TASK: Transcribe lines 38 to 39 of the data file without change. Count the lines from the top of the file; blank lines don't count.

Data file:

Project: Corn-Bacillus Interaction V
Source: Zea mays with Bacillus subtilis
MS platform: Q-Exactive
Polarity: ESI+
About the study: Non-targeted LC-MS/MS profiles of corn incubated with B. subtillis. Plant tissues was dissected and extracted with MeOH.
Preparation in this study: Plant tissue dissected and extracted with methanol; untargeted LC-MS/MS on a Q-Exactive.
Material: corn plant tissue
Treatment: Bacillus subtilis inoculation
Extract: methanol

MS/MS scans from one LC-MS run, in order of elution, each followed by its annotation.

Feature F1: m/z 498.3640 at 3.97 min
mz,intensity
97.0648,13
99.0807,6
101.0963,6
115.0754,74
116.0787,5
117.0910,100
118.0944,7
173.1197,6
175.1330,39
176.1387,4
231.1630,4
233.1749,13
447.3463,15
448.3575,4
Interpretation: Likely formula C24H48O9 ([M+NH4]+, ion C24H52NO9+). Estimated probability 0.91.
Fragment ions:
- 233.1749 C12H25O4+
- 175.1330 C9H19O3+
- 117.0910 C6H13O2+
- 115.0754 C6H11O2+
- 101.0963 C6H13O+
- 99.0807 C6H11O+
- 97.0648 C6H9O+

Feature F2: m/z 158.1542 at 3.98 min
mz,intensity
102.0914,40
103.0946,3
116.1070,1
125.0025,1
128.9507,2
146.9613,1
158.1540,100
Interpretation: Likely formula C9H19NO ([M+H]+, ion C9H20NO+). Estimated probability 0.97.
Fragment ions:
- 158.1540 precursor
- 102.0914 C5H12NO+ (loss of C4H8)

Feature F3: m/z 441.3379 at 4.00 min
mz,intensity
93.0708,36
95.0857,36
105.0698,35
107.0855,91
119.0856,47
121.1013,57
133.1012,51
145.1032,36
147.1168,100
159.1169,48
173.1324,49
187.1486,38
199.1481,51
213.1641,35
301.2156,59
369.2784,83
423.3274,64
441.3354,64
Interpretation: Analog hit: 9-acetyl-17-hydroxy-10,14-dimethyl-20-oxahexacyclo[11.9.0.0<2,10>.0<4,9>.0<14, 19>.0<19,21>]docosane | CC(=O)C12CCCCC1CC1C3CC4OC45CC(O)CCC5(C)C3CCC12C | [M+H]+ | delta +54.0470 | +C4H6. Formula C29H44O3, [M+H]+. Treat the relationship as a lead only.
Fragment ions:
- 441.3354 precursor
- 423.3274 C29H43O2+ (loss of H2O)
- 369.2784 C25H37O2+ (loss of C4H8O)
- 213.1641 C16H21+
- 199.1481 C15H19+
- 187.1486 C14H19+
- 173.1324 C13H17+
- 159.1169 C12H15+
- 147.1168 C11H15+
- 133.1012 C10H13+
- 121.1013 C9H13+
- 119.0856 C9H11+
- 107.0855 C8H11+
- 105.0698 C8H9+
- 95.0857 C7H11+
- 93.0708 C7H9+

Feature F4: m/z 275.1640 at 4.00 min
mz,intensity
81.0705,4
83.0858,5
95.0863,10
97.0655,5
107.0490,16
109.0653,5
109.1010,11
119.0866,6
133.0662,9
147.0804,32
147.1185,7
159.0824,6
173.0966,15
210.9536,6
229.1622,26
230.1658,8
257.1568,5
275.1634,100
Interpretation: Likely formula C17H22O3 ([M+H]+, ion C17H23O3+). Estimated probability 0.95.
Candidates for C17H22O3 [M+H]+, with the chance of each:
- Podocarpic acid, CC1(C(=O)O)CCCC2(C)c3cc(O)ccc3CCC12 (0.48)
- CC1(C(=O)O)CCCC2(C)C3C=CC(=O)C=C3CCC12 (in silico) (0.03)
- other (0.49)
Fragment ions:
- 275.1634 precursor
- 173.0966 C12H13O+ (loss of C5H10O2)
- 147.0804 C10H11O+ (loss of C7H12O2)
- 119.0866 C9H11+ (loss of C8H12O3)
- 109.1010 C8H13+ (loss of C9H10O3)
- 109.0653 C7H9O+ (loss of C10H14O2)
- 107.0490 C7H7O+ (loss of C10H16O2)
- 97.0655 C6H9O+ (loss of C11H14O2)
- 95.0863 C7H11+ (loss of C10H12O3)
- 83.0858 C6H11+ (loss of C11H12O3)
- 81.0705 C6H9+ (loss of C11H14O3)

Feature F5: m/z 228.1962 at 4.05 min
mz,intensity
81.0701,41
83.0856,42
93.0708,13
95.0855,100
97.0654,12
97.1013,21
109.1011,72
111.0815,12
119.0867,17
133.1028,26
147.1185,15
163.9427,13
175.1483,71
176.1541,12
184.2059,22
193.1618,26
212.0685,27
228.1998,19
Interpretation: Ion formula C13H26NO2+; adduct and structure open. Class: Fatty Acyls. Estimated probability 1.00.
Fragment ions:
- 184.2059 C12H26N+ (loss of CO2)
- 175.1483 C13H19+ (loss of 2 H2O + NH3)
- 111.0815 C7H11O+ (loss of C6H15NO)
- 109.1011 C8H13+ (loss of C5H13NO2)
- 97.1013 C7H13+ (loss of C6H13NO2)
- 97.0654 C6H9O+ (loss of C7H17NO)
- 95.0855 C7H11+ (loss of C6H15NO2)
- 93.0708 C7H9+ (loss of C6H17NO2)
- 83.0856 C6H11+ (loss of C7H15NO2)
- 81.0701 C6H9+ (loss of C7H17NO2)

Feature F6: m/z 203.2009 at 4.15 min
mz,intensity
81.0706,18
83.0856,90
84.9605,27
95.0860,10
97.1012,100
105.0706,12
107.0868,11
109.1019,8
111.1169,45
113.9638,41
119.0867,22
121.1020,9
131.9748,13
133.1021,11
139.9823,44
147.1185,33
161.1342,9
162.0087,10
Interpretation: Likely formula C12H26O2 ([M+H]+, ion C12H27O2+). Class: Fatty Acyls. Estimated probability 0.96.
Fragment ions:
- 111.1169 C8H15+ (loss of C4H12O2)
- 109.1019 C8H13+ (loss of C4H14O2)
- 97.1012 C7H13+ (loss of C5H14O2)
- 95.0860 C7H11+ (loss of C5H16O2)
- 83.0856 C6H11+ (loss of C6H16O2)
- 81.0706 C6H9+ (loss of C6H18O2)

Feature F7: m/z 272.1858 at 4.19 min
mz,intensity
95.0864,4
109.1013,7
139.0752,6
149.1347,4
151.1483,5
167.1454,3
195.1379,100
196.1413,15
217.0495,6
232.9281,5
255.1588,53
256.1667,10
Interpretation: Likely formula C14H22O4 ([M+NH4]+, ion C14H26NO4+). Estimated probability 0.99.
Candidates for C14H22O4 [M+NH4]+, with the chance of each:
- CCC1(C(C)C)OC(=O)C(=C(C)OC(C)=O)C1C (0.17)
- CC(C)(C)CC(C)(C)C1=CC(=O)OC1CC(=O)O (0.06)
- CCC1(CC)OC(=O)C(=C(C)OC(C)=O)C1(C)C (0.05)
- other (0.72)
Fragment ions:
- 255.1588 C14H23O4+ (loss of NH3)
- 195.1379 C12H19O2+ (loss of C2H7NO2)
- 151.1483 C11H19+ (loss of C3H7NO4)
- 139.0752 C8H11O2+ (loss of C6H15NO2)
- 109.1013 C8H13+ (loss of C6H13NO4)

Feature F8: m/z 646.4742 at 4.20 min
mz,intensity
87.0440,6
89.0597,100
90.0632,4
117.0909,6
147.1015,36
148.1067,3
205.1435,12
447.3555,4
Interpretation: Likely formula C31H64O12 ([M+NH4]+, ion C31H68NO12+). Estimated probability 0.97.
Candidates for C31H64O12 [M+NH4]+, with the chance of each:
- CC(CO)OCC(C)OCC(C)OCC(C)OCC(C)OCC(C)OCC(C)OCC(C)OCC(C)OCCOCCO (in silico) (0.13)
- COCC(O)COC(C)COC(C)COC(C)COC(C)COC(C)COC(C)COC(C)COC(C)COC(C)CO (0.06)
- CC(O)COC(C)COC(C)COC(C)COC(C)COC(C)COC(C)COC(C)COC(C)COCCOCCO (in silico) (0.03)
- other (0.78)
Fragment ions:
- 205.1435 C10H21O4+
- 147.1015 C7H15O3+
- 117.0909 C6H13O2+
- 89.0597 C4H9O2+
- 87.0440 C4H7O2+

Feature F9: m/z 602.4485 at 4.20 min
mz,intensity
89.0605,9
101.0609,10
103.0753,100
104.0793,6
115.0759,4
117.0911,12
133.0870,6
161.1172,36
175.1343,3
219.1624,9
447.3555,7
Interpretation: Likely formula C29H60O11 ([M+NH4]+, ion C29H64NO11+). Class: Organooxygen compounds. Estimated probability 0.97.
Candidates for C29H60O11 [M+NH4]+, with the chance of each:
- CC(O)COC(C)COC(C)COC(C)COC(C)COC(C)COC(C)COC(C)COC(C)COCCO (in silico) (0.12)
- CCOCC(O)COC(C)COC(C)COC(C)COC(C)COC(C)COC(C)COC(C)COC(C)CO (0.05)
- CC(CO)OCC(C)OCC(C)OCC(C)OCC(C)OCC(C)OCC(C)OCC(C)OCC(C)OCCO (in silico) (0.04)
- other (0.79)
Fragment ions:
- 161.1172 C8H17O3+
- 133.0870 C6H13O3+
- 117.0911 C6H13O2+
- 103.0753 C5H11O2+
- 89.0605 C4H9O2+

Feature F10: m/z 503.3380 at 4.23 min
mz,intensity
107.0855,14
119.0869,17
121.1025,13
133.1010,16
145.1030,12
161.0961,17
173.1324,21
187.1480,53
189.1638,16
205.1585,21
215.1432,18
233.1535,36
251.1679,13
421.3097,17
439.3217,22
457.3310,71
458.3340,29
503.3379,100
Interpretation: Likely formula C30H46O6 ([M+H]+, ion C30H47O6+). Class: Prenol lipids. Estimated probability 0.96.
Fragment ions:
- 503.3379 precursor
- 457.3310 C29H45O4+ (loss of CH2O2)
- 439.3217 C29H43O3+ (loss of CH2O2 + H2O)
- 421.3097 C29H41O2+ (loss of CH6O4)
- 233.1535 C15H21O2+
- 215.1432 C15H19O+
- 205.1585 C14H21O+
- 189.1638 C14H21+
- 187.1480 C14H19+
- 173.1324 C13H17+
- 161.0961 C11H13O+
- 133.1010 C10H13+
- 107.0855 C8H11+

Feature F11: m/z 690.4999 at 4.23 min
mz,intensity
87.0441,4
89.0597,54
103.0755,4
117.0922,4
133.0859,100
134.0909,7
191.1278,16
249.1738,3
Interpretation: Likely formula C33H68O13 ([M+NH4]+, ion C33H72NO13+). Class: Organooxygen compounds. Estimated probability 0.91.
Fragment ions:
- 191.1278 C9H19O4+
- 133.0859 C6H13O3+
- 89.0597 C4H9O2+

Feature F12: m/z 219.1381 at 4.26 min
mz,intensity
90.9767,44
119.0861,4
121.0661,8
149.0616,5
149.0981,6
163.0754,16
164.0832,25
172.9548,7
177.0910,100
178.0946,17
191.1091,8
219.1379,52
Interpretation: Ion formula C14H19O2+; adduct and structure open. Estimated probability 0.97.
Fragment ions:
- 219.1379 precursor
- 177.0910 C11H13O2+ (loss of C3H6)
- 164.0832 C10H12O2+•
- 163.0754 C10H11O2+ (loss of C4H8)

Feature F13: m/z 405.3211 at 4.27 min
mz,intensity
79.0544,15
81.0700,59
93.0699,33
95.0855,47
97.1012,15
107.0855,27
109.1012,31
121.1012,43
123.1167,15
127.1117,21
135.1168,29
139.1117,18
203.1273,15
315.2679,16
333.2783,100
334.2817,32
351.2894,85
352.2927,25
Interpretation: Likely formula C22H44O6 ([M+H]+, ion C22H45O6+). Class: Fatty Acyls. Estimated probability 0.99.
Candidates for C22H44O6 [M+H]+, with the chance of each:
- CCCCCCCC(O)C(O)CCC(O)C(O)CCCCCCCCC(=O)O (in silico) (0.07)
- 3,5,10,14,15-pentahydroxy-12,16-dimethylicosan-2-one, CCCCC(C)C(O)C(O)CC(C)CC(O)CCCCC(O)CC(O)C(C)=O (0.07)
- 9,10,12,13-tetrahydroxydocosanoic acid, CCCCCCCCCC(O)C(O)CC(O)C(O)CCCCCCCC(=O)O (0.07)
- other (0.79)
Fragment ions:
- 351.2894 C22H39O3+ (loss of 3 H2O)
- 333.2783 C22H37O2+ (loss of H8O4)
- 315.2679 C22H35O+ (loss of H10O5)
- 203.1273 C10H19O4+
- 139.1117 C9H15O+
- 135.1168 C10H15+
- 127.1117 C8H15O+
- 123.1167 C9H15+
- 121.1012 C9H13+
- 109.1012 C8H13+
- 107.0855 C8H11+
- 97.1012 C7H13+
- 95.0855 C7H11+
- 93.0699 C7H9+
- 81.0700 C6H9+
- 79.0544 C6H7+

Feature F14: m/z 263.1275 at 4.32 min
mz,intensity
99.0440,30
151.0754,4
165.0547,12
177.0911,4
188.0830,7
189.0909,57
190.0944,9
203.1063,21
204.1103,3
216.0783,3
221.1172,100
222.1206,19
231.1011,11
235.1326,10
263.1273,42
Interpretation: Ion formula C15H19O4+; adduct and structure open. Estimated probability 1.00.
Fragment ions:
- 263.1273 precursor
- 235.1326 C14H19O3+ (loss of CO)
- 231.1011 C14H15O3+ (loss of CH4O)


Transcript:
102.0914,40
103.0946,3